Architect Brijesh Shaijal began his career at Sanjay Puri Architects, following which he set up Briijesh Shaijal Architects (BSA) in his hometown, Manjeri, in the Malappuram district of Kerala, in 2005. A decade of practice, scores of projects and numerous accolades later, BSA evolved into Design Art & Culture, branching out into Calicut district. “DAC emphasises design practices that deviate from the norm and has carved a niche in the fields of architecture, interior design and urban design. The firm has done pioneering work, recognised for retaining authentic heritage augmented with contemporary models in architecture,” says the B. Arch from BLDEA’s Dr PG Halakatti college of Engg. & Tech, Bijapur. The vision was to preserve traditional art forms and cultural ethos by blending them with modern principles.
Shaijal started off with mostly residential projects, and gradually moved towards commercial ones. Lately at DAC, they have been stepping out into the realm of urban design and public projects — such as the Karaparamba School, a government project. The evolution in terms of projects is the result of a change in design philosophy and marks a shift towards architecture that empowers social change. “What has become increasingly important to the practice is contextuality, inclusivity and building for social change, which is why we branched out into public projects,” says the architect, a firm believer in the phrase ‘quality over quantity’. The firm would also like to create a sense of ownership of public spaces, by designing projects that resonate with the social context — which, they believe, will contribute to a better design environment.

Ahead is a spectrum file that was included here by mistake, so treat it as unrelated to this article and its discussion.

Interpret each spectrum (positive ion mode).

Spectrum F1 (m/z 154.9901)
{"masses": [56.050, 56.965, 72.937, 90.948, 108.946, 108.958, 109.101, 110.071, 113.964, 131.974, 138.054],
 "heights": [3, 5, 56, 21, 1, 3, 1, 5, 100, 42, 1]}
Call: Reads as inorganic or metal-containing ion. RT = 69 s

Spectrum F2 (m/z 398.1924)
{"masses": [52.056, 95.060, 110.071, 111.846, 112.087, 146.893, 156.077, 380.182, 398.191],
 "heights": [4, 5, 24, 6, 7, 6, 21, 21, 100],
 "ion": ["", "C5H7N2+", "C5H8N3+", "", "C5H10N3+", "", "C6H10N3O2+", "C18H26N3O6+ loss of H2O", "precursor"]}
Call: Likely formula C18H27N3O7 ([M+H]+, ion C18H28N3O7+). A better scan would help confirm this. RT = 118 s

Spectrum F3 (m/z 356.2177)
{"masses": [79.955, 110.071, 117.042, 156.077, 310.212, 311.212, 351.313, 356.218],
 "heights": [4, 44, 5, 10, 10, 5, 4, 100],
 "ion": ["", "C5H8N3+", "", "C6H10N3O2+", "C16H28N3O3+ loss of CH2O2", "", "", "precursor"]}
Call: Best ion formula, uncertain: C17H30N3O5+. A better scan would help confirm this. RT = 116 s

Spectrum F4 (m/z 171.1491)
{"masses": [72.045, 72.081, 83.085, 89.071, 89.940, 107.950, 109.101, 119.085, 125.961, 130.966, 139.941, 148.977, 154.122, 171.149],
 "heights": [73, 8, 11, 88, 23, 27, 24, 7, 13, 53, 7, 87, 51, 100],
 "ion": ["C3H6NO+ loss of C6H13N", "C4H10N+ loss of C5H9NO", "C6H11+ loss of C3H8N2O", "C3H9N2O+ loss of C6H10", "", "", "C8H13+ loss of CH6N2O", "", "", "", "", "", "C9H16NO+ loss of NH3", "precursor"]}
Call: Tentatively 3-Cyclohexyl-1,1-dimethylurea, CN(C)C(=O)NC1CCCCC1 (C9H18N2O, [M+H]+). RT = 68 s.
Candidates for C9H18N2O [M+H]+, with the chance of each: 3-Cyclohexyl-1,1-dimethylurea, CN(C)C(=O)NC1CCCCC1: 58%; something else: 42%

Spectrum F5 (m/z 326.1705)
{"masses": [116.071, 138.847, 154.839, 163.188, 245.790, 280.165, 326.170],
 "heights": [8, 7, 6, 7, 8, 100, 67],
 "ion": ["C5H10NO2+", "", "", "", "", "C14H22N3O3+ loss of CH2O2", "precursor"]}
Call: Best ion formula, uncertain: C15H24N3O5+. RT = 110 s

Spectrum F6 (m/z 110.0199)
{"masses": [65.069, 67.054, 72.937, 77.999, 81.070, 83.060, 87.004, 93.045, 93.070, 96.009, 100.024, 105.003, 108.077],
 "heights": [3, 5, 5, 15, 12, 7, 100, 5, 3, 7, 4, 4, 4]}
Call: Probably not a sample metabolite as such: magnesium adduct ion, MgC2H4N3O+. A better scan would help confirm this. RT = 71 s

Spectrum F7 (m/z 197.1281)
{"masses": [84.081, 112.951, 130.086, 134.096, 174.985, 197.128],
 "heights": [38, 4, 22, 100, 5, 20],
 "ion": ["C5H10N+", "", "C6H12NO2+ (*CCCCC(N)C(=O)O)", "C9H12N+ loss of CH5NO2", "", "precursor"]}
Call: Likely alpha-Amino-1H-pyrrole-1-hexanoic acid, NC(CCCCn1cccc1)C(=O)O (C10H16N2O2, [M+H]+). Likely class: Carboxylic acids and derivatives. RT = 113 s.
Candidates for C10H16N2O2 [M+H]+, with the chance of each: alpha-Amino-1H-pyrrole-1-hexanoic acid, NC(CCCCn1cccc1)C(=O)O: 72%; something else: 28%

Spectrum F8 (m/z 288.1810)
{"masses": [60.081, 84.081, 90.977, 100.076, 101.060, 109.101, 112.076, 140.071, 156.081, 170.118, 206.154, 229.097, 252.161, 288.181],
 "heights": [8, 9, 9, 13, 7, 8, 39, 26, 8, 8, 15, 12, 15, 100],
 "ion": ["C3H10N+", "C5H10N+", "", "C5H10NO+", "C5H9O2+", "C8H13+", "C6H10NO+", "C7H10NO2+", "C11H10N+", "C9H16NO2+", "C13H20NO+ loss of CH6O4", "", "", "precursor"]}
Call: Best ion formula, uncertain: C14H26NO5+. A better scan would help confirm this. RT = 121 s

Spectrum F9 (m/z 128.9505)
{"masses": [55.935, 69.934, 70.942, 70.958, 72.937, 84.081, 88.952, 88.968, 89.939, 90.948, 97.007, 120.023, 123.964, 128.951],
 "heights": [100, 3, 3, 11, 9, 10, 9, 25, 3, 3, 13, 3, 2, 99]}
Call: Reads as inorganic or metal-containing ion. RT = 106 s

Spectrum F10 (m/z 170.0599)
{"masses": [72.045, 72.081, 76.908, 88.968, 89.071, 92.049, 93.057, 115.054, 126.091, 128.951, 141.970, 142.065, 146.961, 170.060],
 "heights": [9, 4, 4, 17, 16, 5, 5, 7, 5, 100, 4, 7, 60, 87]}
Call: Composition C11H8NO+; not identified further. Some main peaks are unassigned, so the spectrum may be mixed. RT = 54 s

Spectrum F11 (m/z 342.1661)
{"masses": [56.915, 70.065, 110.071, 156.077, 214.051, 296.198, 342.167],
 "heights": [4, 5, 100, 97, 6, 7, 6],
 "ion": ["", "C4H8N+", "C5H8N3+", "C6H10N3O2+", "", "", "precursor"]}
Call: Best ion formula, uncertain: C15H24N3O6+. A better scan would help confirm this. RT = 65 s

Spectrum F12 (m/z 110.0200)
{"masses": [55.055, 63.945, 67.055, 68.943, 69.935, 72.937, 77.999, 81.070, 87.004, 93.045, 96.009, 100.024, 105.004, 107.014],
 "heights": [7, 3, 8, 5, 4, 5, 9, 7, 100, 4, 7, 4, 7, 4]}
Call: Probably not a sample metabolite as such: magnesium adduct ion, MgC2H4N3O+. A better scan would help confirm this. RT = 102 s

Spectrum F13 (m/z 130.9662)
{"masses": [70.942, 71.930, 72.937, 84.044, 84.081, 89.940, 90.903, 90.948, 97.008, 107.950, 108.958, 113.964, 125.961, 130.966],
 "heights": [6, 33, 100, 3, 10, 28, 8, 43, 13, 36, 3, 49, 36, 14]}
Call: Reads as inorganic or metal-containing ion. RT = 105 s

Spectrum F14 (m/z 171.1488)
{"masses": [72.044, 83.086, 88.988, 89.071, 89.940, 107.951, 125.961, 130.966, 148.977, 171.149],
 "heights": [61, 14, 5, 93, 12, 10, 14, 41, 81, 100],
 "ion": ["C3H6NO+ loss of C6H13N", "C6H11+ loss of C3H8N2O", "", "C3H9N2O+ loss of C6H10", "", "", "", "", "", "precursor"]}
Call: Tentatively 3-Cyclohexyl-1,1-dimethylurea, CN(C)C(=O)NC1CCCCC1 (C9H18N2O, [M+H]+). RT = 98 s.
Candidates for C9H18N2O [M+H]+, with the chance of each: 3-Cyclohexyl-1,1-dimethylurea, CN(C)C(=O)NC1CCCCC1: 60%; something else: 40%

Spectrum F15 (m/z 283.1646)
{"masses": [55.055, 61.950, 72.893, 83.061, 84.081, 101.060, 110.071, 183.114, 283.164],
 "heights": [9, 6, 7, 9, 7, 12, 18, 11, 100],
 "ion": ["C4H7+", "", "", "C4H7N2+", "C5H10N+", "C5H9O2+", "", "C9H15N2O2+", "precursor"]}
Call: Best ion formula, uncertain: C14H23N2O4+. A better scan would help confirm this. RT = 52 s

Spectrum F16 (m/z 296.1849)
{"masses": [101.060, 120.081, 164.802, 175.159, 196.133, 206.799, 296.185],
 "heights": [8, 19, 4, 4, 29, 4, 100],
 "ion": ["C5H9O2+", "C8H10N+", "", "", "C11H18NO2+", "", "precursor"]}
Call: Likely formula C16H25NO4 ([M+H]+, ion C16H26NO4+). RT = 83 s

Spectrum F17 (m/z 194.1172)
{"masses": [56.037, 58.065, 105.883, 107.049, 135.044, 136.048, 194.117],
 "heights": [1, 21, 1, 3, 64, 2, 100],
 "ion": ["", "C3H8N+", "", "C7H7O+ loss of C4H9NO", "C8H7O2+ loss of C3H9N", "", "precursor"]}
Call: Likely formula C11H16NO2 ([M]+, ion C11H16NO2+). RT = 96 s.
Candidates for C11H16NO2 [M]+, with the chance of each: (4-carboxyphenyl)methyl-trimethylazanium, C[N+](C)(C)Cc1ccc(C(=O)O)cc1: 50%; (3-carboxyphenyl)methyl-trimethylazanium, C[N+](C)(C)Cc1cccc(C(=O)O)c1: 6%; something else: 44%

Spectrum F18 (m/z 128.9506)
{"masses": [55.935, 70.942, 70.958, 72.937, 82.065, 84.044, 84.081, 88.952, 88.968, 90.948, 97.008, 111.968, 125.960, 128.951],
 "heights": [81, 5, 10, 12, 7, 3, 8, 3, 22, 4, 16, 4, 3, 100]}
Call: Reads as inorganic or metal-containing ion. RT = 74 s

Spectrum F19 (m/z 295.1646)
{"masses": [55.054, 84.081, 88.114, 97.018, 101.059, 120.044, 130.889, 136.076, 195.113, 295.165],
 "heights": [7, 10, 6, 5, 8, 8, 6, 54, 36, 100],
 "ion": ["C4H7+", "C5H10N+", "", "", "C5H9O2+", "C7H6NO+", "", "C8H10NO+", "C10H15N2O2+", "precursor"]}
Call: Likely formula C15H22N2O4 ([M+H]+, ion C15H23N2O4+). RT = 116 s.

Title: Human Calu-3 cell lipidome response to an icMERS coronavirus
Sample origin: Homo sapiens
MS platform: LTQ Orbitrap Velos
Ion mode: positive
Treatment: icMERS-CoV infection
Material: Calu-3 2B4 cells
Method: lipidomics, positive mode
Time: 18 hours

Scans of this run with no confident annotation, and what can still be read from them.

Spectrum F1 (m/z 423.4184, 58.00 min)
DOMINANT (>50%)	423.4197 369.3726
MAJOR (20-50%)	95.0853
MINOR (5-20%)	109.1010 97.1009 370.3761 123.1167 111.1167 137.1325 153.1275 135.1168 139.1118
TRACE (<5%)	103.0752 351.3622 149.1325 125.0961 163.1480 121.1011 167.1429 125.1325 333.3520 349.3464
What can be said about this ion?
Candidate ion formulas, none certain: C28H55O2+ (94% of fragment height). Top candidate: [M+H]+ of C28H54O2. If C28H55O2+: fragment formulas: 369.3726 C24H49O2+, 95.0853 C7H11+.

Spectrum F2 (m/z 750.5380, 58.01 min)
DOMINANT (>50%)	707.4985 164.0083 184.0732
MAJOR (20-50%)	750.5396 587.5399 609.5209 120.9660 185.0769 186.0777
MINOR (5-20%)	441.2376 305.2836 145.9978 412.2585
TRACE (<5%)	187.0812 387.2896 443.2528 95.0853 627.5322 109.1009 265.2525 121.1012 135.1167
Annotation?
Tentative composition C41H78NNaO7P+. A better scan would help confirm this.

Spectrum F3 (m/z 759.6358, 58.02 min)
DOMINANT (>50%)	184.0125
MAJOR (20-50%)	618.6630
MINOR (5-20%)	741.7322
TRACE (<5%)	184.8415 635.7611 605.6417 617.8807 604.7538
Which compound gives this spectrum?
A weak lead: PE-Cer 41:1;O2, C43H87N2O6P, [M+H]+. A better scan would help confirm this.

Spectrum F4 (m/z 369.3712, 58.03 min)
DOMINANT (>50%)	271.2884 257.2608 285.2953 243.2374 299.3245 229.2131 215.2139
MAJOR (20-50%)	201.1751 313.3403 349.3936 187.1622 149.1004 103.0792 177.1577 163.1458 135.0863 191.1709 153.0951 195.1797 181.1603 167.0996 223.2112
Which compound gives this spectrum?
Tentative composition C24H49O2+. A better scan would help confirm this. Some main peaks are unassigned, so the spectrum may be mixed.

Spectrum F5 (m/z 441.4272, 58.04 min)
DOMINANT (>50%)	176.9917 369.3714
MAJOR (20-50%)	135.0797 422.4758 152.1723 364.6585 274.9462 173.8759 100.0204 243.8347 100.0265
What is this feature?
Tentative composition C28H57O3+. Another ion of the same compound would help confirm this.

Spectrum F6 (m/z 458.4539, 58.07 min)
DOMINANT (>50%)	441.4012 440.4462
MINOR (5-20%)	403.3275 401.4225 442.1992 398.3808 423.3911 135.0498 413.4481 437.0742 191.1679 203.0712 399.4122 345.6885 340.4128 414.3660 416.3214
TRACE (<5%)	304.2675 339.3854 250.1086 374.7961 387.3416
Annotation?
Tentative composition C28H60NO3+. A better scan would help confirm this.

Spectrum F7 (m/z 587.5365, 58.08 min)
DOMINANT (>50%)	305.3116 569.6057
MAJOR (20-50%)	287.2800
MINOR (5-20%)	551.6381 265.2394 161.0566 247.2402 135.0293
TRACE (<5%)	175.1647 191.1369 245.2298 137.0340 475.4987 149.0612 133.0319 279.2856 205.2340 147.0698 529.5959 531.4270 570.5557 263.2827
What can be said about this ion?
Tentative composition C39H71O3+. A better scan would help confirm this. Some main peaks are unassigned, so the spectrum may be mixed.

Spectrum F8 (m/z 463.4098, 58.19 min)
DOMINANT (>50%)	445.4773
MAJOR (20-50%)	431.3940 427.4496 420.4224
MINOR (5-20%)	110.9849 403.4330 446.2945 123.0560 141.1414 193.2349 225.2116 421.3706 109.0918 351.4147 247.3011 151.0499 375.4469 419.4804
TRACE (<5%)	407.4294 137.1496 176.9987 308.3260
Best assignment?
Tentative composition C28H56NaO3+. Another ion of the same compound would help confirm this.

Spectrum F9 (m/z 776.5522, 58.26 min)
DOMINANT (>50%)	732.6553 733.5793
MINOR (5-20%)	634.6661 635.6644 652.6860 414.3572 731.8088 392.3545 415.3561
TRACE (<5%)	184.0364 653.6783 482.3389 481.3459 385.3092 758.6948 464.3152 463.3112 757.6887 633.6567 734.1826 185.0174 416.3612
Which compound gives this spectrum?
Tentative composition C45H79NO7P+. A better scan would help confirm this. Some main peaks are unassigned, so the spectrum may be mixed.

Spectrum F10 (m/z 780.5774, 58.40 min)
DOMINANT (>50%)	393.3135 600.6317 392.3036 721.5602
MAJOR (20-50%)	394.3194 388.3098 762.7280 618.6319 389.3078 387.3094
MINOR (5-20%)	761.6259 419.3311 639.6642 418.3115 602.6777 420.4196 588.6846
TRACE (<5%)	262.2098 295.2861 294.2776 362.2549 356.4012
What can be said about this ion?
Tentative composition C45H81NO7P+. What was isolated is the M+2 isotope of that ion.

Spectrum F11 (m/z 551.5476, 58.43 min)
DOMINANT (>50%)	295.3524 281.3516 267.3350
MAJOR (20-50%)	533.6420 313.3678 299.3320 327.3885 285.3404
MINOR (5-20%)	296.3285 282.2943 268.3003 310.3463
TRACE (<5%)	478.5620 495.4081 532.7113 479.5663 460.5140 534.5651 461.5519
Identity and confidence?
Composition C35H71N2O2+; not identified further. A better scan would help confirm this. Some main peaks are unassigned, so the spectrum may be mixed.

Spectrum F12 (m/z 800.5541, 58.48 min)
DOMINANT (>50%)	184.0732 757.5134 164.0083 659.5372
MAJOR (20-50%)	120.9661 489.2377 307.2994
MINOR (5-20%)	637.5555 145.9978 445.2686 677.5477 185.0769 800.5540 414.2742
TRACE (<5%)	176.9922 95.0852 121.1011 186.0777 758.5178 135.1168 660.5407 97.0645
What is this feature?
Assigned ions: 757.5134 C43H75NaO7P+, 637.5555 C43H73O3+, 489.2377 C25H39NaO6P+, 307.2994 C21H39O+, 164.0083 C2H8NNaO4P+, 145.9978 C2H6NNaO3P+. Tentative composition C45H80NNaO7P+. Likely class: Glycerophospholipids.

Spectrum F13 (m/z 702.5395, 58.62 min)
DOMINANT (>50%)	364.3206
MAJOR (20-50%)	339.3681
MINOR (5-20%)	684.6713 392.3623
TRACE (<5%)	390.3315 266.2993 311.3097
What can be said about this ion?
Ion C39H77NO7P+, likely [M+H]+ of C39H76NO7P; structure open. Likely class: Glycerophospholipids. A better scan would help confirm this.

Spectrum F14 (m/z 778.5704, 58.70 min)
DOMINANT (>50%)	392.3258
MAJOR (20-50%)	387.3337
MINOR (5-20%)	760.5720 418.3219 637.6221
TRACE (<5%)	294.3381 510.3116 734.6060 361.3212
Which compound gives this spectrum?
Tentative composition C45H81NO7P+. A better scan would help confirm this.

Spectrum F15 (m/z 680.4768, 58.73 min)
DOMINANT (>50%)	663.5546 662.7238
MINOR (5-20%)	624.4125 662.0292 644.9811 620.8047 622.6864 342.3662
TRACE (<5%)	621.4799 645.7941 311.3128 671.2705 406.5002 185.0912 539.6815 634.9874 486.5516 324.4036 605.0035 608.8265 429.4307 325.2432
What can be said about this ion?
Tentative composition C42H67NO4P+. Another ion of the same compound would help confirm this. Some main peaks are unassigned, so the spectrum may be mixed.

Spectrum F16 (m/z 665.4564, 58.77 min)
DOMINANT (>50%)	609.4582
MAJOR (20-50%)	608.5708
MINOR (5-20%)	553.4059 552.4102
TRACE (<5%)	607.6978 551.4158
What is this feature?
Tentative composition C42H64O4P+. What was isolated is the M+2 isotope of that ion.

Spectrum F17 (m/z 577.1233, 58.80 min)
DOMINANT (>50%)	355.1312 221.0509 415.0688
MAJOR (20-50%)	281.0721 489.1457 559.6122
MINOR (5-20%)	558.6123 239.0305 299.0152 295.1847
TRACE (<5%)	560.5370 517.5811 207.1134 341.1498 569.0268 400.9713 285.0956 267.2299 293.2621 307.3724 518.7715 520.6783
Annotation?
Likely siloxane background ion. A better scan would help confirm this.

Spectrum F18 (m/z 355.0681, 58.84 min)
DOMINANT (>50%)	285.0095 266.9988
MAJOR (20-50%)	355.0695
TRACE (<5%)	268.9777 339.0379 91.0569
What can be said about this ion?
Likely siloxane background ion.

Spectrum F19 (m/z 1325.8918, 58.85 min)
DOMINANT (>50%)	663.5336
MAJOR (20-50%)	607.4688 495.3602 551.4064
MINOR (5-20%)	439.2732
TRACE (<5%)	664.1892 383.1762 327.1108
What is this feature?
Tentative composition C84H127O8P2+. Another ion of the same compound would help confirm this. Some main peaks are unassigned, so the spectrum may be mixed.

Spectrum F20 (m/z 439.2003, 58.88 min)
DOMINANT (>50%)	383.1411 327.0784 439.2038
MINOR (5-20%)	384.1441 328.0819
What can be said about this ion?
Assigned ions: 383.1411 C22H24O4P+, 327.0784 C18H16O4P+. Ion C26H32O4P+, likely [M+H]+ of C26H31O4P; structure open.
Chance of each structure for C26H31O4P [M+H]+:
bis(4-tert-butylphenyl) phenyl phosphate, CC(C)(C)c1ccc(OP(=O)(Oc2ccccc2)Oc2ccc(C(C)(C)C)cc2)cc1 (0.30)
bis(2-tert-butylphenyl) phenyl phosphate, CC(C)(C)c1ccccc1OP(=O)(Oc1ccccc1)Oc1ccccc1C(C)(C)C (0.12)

DAC is currently working on projects in Oman and other countries. “We think that making connections and sustaining them within the architect fraternity will complement the kind of design practices we indulge in respectively, by opening up doors to mutually benefitting collaborations,” says Shaijal. The staunch supporter of global networking within the architecture fraternity also feels that every designer should set a value to their work and make sure they get the right remuneration for it. “Too often, architects who are just starting up tend to forego remuneration in order to get more work,” he rues, “but according to my opinion, it is a cycle that will be very hard to break out of.”

Looking Back

Different projects have impacted the practice in different ways. Uber-luxurious residential projects like the Hidden House, Calicut; and the smaller, but just as luxurious Kiora Amorez jewellery, Calicut; or the Clarus Jewellery in Perinthalmanna have made a difference in the scale of projects the firm works with.

Looking forward

Shaijal and his team are quite excited about the Karaparambu School project, being one of the first major public projects the firm has taken up, and one they are immensely proud of.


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